The Bismarck Tribune has “suggested” that voters reject Measure 3, but the editors appear to have greatly misunderstood the measure and how it would change religious freedom protection in North Dakota.
The Tribune did get something right. The editorial states: “Opponents of the measure have not made a clear case against adopting additional protections for religious beliefs or practices.” The Tribune wisely knows the difference between a “real case” and the monotonous and meritless scare tactics used by the opponents that were purchased by Planned Parenthood.
The Tribune, however, wrongly concludes that Measure 3 would not provide additional religious freedom protection for North Dakotans. Based on that conclusion, the paper recommends preserving the status quo.
Both sides of the Measure 3 debate agree on one thing: With Measure 3 government would need a compelling reason to burden someone’s religious freedom; without Measure 3 government can burden religious freedom for a less than compelling reason.
This is why legal scholars looking at North Dakota law concluded that North Dakota currently does not provide the protection of the “compelling interest” standard that most other states enjoy. (http://www.yesonmeasurethree.org/resources/NorthDakotaScholarsLetter.pdf) Moreover, attorneys on the opposing side acknowledged that they oppose Measure 3 because it would prevent government from burdening religion for non-compelling reasons. (http://www.grandforksherald.com/event/article/id/237293/)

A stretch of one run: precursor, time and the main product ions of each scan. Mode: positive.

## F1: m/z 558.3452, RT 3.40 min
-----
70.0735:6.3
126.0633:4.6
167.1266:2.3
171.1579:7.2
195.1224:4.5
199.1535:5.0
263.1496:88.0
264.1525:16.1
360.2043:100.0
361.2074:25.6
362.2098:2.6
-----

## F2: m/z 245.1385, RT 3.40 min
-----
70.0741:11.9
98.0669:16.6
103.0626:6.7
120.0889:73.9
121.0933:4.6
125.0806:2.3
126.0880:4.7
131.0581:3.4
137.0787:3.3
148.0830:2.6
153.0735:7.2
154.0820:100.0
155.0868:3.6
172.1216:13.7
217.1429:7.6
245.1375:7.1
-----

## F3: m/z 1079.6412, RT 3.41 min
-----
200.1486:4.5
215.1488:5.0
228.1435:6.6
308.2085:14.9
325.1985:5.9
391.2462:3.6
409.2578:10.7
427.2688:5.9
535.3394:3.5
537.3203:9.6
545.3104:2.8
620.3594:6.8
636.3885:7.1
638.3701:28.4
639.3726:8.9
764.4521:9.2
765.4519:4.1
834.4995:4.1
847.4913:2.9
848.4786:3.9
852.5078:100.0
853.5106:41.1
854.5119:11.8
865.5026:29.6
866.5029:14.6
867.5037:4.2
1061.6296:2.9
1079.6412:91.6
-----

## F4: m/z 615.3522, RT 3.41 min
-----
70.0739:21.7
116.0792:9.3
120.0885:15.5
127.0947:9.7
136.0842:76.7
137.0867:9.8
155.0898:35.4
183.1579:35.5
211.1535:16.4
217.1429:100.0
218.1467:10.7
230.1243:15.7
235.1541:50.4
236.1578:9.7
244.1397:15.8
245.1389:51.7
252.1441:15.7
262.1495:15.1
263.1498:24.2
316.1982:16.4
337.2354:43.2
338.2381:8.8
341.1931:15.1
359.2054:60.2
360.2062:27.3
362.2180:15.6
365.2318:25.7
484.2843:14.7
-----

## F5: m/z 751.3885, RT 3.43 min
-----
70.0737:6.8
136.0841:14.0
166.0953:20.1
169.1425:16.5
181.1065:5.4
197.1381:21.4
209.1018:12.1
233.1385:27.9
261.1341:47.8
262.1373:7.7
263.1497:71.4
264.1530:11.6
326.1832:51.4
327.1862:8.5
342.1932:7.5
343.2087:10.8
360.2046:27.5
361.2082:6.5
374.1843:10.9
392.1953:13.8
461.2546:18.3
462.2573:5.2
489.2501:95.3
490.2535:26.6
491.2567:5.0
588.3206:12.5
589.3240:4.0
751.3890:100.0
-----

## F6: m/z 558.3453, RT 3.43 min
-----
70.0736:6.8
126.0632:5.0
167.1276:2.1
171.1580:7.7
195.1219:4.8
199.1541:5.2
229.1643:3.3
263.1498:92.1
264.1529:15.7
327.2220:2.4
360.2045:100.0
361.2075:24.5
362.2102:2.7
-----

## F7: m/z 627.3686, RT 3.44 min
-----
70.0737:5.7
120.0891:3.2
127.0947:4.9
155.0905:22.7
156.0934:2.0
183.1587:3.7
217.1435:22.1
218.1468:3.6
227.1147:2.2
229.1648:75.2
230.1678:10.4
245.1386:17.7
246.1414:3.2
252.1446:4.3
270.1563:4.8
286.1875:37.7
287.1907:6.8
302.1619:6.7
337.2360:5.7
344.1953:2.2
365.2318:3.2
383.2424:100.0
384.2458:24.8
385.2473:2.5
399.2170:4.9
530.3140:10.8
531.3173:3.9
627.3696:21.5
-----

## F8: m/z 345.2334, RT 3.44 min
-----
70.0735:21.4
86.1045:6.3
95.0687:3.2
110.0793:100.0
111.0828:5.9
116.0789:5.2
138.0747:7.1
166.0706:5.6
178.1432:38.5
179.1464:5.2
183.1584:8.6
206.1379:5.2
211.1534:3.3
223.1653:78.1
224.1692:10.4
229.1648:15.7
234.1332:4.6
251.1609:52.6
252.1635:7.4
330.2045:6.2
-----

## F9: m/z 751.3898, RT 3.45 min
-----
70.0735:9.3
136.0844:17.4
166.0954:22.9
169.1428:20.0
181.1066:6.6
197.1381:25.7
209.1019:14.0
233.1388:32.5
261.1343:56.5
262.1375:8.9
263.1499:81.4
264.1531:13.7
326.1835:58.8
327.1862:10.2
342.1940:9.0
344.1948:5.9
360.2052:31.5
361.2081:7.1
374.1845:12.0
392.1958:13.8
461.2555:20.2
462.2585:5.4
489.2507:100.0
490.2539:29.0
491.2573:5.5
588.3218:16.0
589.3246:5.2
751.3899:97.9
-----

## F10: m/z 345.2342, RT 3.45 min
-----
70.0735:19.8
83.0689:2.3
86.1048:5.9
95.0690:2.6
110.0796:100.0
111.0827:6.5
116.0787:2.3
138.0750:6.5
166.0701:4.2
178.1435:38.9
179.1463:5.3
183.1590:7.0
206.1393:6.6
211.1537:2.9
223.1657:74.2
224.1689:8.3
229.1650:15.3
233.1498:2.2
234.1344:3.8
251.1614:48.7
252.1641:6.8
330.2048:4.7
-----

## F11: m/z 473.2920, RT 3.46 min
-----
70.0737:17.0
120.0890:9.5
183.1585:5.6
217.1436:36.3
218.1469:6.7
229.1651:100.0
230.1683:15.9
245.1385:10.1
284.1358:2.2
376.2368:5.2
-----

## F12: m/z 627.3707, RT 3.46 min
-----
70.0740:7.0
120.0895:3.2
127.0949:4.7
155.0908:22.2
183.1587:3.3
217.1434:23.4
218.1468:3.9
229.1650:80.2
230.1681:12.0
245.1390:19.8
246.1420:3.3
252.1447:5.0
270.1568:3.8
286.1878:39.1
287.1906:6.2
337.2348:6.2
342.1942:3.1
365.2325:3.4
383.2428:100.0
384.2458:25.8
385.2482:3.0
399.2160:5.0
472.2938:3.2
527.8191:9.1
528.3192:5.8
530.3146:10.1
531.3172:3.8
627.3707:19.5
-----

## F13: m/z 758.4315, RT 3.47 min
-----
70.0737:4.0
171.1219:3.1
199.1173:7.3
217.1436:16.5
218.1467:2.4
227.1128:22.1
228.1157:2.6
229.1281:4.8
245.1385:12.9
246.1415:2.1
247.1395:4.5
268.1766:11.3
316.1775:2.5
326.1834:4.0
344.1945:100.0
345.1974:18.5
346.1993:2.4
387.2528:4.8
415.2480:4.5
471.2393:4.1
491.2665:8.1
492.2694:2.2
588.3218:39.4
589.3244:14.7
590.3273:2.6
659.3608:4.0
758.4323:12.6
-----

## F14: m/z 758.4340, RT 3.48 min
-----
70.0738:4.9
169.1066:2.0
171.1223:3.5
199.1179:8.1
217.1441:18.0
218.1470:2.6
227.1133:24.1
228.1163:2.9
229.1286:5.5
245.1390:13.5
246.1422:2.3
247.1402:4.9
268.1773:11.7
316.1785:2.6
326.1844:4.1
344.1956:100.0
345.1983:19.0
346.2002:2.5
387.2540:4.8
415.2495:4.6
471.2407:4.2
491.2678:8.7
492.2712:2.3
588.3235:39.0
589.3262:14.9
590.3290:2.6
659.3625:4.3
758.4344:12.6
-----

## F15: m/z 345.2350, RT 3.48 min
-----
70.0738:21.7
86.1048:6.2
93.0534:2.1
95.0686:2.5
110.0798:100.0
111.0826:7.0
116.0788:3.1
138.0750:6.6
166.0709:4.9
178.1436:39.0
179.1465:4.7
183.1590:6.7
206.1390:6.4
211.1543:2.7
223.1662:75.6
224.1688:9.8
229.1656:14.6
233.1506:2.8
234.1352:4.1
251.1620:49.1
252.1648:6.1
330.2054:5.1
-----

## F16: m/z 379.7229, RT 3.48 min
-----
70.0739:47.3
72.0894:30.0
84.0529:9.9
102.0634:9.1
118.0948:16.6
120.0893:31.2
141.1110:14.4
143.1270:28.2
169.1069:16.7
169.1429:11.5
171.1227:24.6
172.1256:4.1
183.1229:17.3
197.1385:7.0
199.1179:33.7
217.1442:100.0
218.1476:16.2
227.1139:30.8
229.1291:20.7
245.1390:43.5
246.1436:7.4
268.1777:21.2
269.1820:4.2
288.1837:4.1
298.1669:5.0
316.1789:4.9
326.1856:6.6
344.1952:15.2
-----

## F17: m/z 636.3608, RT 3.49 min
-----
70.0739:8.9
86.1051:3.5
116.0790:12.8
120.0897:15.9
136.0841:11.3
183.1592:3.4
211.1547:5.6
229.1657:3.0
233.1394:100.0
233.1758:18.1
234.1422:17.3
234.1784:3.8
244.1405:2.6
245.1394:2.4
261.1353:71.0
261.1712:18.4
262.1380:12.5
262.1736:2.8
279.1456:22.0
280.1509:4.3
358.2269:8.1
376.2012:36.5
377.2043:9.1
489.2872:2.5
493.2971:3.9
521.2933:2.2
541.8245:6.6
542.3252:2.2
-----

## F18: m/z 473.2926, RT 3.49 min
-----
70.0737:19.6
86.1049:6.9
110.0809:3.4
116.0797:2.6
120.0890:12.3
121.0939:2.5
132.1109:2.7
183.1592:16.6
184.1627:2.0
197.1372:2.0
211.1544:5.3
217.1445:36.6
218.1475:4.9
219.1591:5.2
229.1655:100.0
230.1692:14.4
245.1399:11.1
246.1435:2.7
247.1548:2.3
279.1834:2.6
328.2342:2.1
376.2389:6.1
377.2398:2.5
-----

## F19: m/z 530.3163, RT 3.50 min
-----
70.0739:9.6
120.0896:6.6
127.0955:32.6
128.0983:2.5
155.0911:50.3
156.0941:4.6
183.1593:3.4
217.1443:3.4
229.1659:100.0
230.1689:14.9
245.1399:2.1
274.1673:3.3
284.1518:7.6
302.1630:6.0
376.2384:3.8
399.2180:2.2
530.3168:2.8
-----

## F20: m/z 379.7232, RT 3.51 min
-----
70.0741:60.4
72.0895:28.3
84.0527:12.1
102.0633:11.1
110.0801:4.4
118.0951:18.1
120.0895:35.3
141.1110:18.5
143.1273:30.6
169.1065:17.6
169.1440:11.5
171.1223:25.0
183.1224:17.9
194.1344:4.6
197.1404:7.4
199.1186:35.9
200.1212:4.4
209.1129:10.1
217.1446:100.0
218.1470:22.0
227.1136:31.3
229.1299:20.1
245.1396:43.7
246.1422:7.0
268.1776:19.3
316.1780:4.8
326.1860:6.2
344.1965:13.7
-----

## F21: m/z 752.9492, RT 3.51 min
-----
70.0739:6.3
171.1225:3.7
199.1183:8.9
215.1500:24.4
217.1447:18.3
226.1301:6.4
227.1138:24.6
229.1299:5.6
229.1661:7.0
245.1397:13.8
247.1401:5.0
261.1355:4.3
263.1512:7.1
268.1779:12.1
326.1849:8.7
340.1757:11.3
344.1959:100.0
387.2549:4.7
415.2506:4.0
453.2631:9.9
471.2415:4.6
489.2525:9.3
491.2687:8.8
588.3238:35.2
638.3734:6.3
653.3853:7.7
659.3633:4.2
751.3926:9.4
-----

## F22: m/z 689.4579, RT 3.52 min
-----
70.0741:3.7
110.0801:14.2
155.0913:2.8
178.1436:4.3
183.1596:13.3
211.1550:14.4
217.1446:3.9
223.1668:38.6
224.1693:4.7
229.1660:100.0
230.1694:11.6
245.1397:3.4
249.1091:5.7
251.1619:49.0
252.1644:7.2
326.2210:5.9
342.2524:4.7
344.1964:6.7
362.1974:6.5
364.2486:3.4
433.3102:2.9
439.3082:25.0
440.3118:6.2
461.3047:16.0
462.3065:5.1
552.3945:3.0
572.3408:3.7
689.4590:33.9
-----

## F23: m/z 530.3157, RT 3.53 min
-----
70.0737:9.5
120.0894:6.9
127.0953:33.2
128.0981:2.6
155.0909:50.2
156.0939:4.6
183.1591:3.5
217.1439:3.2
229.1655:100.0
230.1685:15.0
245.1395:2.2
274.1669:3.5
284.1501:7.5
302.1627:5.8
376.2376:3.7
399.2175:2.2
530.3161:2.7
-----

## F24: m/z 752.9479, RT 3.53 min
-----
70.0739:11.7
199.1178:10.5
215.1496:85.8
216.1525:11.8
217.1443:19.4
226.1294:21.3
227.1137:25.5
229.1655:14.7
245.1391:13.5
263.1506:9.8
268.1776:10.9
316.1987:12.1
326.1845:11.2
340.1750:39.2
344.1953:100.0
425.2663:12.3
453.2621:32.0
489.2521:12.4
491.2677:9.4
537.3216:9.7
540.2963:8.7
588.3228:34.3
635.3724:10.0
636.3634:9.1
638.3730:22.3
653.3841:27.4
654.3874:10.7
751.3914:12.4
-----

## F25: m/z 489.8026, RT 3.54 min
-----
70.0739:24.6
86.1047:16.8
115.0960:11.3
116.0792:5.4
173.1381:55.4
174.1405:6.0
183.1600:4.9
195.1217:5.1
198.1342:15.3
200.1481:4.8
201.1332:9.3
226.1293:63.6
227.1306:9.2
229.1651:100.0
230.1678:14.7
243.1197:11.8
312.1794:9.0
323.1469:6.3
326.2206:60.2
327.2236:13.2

The premise of the Tribune’s editorial, therefore, is flawed and, as such, so is its conclusion. Measure 3 would, in fact, increase religious liberty protection in North Dakota. Given that the Tribune purports to support religious freedom and given that it acknowledges that the opponents have not made a clear case for not providing additional protection, the paper should have endorsed Measure 3.
A final note. The Tribune mistakenly writes that federal HHS mandate generated Measure 3. This is not true and not even possible. The measure was submitted for circulation over two years ago, long before the latest attacks on religious freedom by the Department of Health and Human Services. The Tribune is right that the state constitution is not the vehicle for resolving the HHS mandate issue, but no one from the Religious Liberty Restoration Amendment Committee or the North Dakota Catholic Conference ever claimed that it was or even could be a such a vehicle.
The HHS mandate is a federal issue and Measure 3 would not have any impact on that matter. The vehicle for resolving that issue, it turns out, may be the federal Religious Freedom Restoration Act, the federal law on which Measure 3 was modeled.